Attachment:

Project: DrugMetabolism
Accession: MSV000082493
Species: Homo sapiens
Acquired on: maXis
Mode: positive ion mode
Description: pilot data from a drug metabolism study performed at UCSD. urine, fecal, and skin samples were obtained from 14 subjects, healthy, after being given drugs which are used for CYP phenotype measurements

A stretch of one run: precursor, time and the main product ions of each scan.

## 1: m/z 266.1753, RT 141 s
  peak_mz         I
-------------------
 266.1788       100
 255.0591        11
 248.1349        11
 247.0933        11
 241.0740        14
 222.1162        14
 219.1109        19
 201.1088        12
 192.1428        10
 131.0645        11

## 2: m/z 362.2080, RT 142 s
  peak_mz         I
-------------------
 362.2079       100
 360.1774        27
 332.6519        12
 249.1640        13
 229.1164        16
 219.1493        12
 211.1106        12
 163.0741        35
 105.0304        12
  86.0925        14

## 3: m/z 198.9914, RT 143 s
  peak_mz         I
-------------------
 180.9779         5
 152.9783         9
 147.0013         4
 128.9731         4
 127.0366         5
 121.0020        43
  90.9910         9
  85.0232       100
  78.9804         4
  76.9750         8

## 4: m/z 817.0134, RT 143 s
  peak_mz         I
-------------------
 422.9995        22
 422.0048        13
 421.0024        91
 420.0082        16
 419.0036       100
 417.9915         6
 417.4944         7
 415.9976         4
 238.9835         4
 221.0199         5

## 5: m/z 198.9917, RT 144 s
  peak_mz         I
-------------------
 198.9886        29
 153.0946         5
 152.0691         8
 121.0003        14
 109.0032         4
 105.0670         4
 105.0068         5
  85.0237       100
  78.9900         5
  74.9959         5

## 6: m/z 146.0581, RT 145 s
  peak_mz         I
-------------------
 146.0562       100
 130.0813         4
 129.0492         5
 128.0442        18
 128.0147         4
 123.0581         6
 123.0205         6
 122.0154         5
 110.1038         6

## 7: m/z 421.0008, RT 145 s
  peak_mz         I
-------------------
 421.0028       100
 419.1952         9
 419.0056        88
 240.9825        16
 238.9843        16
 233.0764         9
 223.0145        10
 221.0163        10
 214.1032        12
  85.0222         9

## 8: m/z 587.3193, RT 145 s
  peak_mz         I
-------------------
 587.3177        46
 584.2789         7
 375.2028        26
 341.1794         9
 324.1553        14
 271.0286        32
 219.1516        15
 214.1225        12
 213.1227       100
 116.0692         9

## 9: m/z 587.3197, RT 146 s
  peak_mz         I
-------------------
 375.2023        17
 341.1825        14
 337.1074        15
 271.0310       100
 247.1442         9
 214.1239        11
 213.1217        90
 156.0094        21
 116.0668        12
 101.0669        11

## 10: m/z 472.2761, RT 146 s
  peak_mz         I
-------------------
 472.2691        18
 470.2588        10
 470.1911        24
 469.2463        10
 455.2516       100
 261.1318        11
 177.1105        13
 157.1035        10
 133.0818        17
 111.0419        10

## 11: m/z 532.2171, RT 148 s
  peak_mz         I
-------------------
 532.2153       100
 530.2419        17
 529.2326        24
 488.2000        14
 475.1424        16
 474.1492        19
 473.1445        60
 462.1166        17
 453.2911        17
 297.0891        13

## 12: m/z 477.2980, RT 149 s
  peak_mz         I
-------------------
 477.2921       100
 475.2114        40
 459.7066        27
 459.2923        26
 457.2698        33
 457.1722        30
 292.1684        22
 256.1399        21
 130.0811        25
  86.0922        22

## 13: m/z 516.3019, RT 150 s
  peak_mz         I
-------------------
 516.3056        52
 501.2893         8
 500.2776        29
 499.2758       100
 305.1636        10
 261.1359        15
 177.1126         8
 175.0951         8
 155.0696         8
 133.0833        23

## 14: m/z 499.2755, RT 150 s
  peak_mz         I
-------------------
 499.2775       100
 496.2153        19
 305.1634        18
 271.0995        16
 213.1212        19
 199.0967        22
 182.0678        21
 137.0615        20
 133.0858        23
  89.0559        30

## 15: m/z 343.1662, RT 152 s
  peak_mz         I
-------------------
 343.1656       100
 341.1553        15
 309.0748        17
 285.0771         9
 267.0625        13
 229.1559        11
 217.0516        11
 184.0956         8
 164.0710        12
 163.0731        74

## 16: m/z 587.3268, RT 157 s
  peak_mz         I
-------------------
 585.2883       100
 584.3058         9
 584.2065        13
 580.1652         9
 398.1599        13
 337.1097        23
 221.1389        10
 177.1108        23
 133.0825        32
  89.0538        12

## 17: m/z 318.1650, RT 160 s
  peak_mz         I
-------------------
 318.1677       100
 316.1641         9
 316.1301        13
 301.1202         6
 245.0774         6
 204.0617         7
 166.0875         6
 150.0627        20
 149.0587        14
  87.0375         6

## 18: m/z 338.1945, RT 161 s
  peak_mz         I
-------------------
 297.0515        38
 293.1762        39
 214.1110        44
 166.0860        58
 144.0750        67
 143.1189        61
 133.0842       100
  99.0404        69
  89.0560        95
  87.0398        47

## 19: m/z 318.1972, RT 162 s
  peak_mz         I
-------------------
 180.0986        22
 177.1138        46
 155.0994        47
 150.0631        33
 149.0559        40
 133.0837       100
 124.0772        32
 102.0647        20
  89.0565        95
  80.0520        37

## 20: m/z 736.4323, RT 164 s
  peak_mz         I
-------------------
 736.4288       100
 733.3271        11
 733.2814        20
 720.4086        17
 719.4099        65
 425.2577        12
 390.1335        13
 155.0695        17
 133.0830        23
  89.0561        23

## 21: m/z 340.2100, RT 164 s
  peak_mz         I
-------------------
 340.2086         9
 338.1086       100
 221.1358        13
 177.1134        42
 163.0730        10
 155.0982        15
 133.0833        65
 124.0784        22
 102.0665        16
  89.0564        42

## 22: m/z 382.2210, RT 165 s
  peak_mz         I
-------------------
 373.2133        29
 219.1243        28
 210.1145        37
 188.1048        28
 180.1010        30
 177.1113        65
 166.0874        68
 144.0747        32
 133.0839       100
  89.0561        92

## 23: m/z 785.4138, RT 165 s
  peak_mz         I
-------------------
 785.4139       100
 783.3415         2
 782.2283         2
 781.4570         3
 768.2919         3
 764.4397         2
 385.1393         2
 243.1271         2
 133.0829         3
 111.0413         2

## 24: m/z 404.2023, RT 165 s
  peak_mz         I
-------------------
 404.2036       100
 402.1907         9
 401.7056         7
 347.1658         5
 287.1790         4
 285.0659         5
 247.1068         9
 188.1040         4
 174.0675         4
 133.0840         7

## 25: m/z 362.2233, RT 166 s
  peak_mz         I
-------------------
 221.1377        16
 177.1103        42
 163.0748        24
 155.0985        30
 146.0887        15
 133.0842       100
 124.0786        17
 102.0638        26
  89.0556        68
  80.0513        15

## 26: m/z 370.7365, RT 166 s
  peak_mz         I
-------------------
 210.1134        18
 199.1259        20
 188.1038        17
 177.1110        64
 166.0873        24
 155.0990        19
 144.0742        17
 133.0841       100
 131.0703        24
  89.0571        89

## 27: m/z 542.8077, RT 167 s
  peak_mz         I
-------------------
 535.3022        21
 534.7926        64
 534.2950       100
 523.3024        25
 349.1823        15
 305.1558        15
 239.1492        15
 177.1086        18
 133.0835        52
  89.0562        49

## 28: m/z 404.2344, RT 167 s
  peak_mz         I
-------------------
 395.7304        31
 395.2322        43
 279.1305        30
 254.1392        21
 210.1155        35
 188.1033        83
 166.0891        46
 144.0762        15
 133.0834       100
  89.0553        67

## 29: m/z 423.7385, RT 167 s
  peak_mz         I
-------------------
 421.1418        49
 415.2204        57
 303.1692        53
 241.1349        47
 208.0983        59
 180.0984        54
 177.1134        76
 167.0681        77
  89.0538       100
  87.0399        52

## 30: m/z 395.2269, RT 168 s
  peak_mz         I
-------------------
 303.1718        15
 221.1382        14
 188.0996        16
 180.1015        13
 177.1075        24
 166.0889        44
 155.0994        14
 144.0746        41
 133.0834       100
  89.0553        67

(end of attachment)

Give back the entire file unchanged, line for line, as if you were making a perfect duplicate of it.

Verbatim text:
Project: DrugMetabolism
Accession: MSV000082493
Species: Homo sapiens
Acquired on: maXis
Mode: positive ion mode
Description: pilot data from a drug metabolism study performed at UCSD. urine, fecal, and skin samples were obtained from 14 subjects, healthy, after being given drugs which are used for CYP phenotype measurements

A stretch of one run: precursor, time and the main product ions of each scan.

## 1: m/z 266.1753, RT 141 s
  peak_mz         I
-------------------
 266.1788       100
 255.0591        11
 248.1349        11
 247.0933        11
 241.0740        14
 222.1162        14
 219.1109        19
 201.1088        12
 192.1428        10
 131.0645        11

## 2: m/z 362.2080, RT 142 s
  peak_mz         I
-------------------
 362.2079       100
 360.1774        27
 332.6519        12
 249.1640        13
 229.1164        16
 219.1493        12
 211.1106        12
 163.0741        35
 105.0304        12
  86.0925        14

## 3: m/z 198.9914, RT 143 s
  peak_mz         I
-------------------
 180.9779         5
 152.9783         9
 147.0013         4
 128.9731         4
 127.0366         5
 121.0020        43
  90.9910         9
  85.0232       100
  78.9804         4
  76.9750         8

## 4: m/z 817.0134, RT 143 s
  peak_mz         I
-------------------
 422.9995        22
 422.0048        13
 421.0024        91
 420.0082        16
 419.0036       100
 417.9915         6
 417.4944         7
 415.9976         4
 238.9835         4
 221.0199         5

## 5: m/z 198.9917, RT 144 s
  peak_mz         I
-------------------
 198.9886        29
 153.0946         5
 152.0691         8
 121.0003        14
 109.0032         4
 105.0670         4
 105.0068         5
  85.0237       100
  78.9900         5
  74.9959         5

## 6: m/z 146.0581, RT 145 s
  peak_mz         I
-------------------
 146.0562       100
 130.0813         4
 129.0492         5
 128.0442        18
 128.0147         4
 123.0581         6
 123.0205         6
 122.0154         5
 110.1038         6

## 7: m/z 421.0008, RT 145 s
  peak_mz         I
-------------------
 421.0028       100
 419.1952         9
 419.0056        88
 240.9825        16
 238.9843        16
 233.0764         9
 223.0145        10
 221.0163        10
 214.1032        12
  85.0222         9

## 8: m/z 587.3193, RT 145 s
  peak_mz         I
-------------------
 587.3177        46
 584.2789         7
 375.2028        26
 341.1794         9
 324.1553        14
 271.0286        32
 219.1516        15
 214.1225        12
 213.1227       100
 116.0692         9

## 9: m/z 587.3197, RT 146 s
  peak_mz         I
-------------------
 375.2023        17
 341.1825        14
 337.1074        15
 271.0310       100
 247.1442         9
 214.1239        11
 213.1217        90
 156.0094        21
 116.0668        12
 101.0669        11

## 10: m/z 472.2761, RT 146 s
  peak_mz         I
-------------------
 472.2691        18
 470.2588        10
 470.1911        24
 469.2463        10
 455.2516       100
 261.1318        11
 177.1105        13
 157.1035        10
 133.0818        17
 111.0419        10

## 11: m/z 532.2171, RT 148 s
  peak_mz         I
-------------------
 532.2153       100
 530.2419        17
 529.2326        24
 488.2000        14
 475.1424        16
 474.1492        19
 473.1445        60
 462.1166        17
 453.2911        17
 297.0891        13

## 12: m/z 477.2980, RT 149 s
  peak_mz         I
-------------------
 477.2921       100
 475.2114        40
 459.7066        27
 459.2923        26
 457.2698        33
 457.1722        30
 292.1684        22
 256.1399        21
 130.0811        25
  86.0922        22

## 13: m/z 516.3019, RT 150 s
  peak_mz         I
-------------------
 516.3056        52
 501.2893         8
 500.2776        29
 499.2758       100
 305.1636        10
 261.1359        15
 177.1126         8
 175.0951         8
 155.0696         8
 133.0833        23

## 14: m/z 499.2755, RT 150 s
  peak_mz         I
-------------------
 499.2775       100
 496.2153        19
 305.1634        18
 271.0995        16
 213.1212        19
 199.0967        22
 182.0678        21
 137.0615        20
 133.0858        23
  89.0559        30

## 15: m/z 343.1662, RT 152 s
  peak_mz         I
-------------------
 343.1656       100
 341.1553        15
 309.0748        17
 285.0771         9
 267.0625        13
 229.1559        11
 217.0516        11
 184.0956         8
 164.0710        12
 163.0731        74

## 16: m/z 587.3268, RT 157 s
  peak_mz         I
-------------------
 585.2883       100
 584.3058         9
 584.2065        13
 580.1652         9
 398.1599        13
 337.1097        23
 221.1389        10
 177.1108        23
 133.0825        32
  89.0538        12

## 17: m/z 318.1650, RT 160 s
  peak_mz         I
-------------------
 318.1677       100
 316.1641         9
 316.1301        13
 301.1202         6
 245.0774         6
 204.0617         7
 166.0875         6
 150.0627        20
 149.0587        14
  87.0375         6

## 18: m/z 338.1945, RT 161 s
  peak_mz         I
-------------------
 297.0515        38
 293.1762        39
 214.1110        44
 166.0860        58
 144.0750        67
 143.1189        61
 133.0842       100
  99.0404        69
  89.0560        95
  87.0398        47

## 19: m/z 318.1972, RT 162 s
  peak_mz         I
-------------------
 180.0986        22
 177.1138        46
 155.0994        47
 150.0631        33
 149.0559        40
 133.0837       100
 124.0772        32
 102.0647        20
  89.0565        95
  80.0520        37

## 20: m/z 736.4323, RT 164 s
  peak_mz         I
-------------------
 736.4288       100
 733.3271        11
 733.2814        20
 720.4086        17
 719.4099        65
 425.2577        12
 390.1335        13
 155.0695        17
 133.0830        23
  89.0561        23

## 21: m/z 340.2100, RT 164 s
  peak_mz         I
-------------------
 340.2086         9
 338.1086       100
 221.1358        13
 177.1134        42
 163.0730        10
 155.0982        15
 133.0833        65
 124.0784        22
 102.0665        16
  89.0564        42

## 22: m/z 382.2210, RT 165 s
  peak_mz         I
-------------------
 373.2133        29
 219.1243        28
 210.1145        37
 188.1048        28
 180.1010        30
 177.1113        65
 166.0874        68
 144.0747        32
 133.0839       100
  89.0561        92

## 23: m/z 785.4138, RT 165 s
  peak_mz         I
-------------------
 785.4139       100
 783.3415         2
 782.2283         2
 781.4570         3
 768.2919         3
 764.4397         2
 385.1393         2
 243.1271         2
 133.0829         3
 111.0413         2

## 24: m/z 404.2023, RT 165 s
  peak_mz         I
-------------------
 404.2036       100
 402.1907         9
 401.7056         7
 347.1658         5
 287.1790         4
 285.0659         5
 247.1068         9
 188.1040         4
 174.0675         4
 133.0840         7

## 25: m/z 362.2233, RT 166 s
  peak_mz         I
-------------------
 221.1377        16
 177.1103        42
 163.0748        24
 155.0985        30
 146.0887        15
 133.0842       100
 124.0786        17
 102.0638        26
  89.0556        68
  80.0513        15

## 26: m/z 370.7365, RT 166 s
  peak_mz         I
-------------------
 210.1134        18
 199.1259        20
 188.1038        17
 177.1110        64
 166.0873        24
 155.0990        19
 144.0742        17
 133.0841       100
 131.0703        24
  89.0571        89

## 27: m/z 542.8077, RT 167 s
  peak_mz         I
-------------------
 535.3022        21
 534.7926        64
 534.2950       100
 523.3024        25
 349.1823        15
 305.1558        15
 239.1492        15
 177.1086        18
 133.0835        52
  89.0562        49

## 28: m/z 404.2344, RT 167 s
  peak_mz         I
-------------------
 395.7304        31
 395.2322        43
 279.1305        30
 254.1392        21
 210.1155        35
 188.1033        83
 166.0891        46
 144.0762        15
 133.0834       100
  89.0553        67

## 29: m/z 423.7385, RT 167 s
  peak_mz         I
-------------------
 421.1418        49
 415.2204        57
 303.1692        53
 241.1349        47
 208.0983        59
 180.0984        54
 177.1134        76
 167.0681        77
  89.0538       100
  87.0399        52

## 30: m/z 395.2269, RT 168 s
  peak_mz         I
-------------------
 303.1718        15
 221.1382        14
 188.0996        16
 180.1015        13
 177.1075        24
 166.0889        44
 155.0994        14
 144.0746        41
 133.0834       100
  89.0553        67